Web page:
Molecular and Biochemical Studies of the Evolution, Infection and Transmission of Insect Bunyaviruses
Members of the Bunyaviridae family of RNA viruses (bunyaviruses, hantaviruses, nairoviruses, phleboviruses and uukuviruses) have been studied at the molecular and genetic level to understand the basis of their evolution and infection in vertebrate and invertebrate (arthropod) hosts. With the exception of the hantaviruses, these viruses infect and are transmitted by a variety of blood-sucking arthropods (mosquitoes, phlebotomines, gnats, ticks, etc.). The viruses are responsible for infection of various vertebrate species, occasionally causing human disease, morbidity and mortality (e.g. Rift Valley fever, Crimean-Congo haemorrhagic fever, Korean haemorrhagic fever). Genetic and molecular analyses of bunyaviruses have established the coding assignments of the three viral RNA species and documented which viral gene products determine host range and virulence. Ecological studies, with molecular techniques, have provided evidence for bunyavirus evolution in nature through genetic drift (involving the accumulation of point mutations) and shift (RNA-segment reassortment).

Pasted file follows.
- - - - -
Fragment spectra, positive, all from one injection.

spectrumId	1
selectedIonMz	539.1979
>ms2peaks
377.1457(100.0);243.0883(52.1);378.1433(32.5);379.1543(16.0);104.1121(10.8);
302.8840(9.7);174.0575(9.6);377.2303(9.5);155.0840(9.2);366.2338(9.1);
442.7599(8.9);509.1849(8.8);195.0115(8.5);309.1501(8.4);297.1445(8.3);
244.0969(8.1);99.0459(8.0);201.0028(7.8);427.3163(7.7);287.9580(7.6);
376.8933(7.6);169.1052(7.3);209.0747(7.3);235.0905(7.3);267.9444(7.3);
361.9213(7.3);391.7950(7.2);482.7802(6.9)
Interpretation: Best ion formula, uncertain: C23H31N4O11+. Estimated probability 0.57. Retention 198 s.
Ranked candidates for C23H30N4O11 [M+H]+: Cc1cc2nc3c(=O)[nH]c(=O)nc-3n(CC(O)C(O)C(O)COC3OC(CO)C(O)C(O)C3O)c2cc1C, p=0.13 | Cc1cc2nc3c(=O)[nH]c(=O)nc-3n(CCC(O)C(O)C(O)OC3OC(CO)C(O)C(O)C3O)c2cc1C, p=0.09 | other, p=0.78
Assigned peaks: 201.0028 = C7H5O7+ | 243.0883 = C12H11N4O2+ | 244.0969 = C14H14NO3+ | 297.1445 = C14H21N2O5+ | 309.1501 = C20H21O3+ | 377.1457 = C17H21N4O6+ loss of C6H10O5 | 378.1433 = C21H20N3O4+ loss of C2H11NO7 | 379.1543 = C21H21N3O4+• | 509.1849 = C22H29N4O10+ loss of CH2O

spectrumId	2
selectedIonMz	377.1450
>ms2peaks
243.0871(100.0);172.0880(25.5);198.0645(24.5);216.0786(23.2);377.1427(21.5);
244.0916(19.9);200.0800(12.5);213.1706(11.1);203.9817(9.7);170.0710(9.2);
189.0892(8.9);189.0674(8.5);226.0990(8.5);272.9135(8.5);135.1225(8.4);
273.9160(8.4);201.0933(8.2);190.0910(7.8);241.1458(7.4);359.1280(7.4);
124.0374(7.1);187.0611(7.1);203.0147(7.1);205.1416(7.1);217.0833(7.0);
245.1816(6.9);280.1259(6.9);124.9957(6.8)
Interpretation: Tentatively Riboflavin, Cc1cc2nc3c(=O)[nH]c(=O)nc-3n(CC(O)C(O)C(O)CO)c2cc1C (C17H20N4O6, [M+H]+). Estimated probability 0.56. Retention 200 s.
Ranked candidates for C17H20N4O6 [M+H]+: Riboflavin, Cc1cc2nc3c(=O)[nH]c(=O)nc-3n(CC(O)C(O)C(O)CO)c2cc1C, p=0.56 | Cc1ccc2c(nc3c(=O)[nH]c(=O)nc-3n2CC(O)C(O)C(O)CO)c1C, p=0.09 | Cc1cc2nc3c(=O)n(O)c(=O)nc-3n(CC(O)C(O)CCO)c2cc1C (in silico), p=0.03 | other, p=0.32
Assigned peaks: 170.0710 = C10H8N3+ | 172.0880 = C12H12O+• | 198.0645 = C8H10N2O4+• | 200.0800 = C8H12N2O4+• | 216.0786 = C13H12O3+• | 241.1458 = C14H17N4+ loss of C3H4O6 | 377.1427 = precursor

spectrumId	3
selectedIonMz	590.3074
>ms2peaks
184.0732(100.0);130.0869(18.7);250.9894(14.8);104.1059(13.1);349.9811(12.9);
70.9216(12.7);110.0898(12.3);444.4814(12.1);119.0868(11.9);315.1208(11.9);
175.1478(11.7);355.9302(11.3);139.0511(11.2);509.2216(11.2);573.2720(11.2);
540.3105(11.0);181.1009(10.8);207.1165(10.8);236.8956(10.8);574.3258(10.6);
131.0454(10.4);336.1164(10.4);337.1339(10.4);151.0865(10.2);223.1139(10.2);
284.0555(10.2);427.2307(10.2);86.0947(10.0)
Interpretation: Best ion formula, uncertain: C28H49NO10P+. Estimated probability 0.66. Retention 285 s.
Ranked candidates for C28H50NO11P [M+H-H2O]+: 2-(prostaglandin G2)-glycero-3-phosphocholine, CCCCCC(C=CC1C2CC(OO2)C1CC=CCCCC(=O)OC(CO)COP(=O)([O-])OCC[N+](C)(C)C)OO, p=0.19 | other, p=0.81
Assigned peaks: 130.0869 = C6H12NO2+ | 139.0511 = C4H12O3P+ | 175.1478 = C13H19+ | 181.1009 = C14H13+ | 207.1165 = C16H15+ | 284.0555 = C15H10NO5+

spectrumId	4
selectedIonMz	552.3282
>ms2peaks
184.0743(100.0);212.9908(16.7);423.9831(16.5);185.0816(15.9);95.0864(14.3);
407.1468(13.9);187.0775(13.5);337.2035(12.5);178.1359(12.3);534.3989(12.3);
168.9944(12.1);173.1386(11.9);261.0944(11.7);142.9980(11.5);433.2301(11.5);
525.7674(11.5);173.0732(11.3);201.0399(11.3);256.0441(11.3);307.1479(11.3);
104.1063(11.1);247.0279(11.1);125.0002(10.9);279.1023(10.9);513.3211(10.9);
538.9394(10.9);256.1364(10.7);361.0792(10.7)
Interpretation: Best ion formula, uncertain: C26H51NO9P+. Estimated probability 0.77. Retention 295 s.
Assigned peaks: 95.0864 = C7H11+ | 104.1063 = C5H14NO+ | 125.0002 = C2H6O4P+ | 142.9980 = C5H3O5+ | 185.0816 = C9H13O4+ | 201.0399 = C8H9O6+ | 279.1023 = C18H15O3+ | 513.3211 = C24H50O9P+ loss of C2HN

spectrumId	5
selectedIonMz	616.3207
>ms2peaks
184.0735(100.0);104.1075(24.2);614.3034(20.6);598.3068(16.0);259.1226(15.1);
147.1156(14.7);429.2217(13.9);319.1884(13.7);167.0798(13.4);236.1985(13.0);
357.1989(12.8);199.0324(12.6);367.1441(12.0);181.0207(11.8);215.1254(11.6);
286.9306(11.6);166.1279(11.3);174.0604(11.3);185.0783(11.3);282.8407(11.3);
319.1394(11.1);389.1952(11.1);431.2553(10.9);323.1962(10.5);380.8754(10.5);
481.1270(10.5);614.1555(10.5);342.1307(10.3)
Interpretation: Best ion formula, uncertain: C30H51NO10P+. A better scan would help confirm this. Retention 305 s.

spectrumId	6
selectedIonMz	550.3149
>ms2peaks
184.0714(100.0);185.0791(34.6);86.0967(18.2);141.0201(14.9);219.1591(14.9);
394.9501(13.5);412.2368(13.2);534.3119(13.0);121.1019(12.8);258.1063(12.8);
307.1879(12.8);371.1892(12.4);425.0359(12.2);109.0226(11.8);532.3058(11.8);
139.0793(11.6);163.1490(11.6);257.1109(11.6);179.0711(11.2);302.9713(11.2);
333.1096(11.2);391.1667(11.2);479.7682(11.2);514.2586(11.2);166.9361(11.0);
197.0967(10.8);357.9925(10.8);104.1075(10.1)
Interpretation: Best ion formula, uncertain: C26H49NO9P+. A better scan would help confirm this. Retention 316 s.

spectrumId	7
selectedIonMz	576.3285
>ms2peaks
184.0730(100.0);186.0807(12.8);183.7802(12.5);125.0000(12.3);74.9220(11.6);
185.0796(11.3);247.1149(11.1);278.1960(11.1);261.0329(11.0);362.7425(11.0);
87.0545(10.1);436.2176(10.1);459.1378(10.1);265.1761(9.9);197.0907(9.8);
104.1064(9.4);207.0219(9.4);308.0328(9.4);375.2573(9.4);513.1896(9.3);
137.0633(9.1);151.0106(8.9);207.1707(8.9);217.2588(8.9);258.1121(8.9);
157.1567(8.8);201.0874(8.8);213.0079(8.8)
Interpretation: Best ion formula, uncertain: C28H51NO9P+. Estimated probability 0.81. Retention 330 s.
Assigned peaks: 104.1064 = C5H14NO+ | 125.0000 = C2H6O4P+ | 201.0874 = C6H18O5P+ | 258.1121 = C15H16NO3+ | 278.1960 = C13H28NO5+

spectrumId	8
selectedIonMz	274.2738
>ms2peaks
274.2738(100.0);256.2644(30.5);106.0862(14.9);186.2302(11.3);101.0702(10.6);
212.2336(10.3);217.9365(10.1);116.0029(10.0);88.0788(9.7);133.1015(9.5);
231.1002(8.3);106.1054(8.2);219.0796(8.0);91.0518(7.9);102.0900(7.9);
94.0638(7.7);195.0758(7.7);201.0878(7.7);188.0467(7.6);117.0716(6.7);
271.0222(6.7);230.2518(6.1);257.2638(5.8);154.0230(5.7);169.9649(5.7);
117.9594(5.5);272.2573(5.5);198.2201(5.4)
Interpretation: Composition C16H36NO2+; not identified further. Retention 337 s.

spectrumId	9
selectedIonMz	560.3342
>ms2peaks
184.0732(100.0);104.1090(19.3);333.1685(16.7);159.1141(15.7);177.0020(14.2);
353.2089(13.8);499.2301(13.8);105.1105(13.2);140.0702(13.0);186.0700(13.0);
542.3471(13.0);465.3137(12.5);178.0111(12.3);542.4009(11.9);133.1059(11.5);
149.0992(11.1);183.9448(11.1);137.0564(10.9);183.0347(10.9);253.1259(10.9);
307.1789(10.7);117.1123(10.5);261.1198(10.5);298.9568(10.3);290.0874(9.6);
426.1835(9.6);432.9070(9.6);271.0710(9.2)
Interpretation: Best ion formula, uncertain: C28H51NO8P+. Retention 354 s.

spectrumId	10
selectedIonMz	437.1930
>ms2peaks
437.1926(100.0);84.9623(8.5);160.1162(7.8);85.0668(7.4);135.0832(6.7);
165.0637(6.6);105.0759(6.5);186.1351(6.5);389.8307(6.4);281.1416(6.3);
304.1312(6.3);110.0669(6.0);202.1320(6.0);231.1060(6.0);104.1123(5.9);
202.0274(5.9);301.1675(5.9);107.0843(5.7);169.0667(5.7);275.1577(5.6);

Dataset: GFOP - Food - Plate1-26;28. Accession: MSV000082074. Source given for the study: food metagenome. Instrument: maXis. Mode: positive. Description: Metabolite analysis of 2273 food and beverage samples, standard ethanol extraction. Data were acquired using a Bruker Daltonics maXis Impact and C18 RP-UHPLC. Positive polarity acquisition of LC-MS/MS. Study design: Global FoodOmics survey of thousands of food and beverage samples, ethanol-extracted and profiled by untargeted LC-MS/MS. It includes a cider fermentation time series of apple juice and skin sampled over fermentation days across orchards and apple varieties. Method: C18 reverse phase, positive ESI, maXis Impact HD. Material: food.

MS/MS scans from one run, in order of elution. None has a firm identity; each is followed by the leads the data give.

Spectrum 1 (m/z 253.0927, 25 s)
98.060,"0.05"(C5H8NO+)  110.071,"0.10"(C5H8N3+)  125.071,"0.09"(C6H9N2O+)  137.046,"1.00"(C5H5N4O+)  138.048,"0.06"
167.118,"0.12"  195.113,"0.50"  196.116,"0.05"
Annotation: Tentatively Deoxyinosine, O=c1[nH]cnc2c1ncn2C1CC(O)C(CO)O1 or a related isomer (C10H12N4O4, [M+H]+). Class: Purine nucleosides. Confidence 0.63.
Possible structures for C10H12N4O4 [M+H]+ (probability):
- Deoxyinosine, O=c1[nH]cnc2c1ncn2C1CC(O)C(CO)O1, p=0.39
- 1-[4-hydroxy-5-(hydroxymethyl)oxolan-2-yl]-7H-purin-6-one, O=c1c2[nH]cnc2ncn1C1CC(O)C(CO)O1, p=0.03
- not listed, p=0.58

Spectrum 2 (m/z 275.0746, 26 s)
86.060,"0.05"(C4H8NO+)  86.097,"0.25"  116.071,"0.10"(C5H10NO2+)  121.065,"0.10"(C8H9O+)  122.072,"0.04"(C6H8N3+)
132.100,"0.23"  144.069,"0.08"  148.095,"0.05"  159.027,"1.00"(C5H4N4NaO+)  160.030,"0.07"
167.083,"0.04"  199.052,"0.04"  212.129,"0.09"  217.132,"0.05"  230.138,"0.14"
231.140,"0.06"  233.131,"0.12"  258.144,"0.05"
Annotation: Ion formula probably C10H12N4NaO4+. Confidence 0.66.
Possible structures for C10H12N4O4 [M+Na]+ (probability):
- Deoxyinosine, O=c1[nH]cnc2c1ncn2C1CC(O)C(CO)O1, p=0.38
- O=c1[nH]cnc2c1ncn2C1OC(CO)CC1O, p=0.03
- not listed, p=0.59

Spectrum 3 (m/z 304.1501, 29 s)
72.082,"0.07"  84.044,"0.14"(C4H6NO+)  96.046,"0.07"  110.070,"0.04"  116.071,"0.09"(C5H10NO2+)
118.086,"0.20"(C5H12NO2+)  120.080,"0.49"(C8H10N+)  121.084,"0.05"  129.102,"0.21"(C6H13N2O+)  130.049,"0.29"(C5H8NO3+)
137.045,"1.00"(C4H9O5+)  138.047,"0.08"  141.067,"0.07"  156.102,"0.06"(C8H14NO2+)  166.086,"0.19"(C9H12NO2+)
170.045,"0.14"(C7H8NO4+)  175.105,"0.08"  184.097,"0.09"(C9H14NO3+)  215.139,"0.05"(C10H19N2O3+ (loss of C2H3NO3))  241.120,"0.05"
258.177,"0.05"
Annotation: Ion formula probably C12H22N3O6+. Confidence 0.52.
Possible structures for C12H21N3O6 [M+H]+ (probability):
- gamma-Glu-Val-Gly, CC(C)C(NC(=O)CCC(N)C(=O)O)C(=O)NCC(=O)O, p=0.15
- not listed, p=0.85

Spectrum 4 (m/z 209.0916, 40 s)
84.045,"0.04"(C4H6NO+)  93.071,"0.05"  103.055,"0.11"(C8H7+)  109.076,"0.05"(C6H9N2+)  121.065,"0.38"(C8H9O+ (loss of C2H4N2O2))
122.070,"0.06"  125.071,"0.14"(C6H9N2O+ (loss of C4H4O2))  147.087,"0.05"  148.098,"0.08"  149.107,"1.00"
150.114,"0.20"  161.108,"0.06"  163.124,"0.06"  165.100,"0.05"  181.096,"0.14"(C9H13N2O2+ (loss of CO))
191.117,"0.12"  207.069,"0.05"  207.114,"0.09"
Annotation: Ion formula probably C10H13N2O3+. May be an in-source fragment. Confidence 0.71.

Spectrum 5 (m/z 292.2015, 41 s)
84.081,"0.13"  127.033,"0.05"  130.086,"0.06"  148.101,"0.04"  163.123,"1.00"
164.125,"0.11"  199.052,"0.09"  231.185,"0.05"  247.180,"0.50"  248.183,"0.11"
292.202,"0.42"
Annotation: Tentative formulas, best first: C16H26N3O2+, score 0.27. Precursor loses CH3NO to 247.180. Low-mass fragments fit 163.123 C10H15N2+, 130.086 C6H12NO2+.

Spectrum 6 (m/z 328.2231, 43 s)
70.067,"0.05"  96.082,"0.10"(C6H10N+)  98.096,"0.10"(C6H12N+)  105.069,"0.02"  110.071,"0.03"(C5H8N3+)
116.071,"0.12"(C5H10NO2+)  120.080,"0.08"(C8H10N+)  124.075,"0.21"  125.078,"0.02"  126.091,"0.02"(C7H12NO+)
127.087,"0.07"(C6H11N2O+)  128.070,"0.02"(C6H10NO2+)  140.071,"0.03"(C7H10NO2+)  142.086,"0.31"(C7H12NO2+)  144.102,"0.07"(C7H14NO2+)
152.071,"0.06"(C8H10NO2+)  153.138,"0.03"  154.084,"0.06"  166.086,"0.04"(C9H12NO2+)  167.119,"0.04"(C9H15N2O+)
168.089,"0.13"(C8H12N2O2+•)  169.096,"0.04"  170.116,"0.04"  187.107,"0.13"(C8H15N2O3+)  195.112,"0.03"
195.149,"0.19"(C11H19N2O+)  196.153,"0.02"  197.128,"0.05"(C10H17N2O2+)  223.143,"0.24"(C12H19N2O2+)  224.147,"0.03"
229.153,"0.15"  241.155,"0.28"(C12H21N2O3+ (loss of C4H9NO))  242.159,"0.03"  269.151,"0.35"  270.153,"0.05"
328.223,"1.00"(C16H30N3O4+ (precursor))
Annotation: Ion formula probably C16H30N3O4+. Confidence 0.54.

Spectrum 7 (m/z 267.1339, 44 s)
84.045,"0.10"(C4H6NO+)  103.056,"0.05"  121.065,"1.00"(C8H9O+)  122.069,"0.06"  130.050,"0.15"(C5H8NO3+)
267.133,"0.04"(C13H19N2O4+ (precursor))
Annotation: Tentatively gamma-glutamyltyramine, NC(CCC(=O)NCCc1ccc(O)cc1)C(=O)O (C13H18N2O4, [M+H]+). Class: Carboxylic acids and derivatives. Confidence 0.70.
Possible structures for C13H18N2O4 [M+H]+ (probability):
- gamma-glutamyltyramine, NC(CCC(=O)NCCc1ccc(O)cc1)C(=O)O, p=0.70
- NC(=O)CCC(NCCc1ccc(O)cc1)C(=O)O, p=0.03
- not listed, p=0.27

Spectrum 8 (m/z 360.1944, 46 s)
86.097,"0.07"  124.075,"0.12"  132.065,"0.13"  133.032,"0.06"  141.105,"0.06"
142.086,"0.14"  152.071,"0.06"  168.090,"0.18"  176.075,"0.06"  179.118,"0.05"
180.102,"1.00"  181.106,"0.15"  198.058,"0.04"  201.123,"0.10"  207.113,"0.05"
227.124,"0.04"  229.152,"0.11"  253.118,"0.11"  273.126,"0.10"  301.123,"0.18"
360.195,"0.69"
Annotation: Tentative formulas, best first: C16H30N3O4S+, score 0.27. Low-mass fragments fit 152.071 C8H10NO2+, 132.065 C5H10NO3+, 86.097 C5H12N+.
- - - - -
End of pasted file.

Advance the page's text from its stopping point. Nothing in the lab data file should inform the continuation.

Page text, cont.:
Philosophical Transactions of the Royal Society of London Series B
- Pub Date:
- October 1988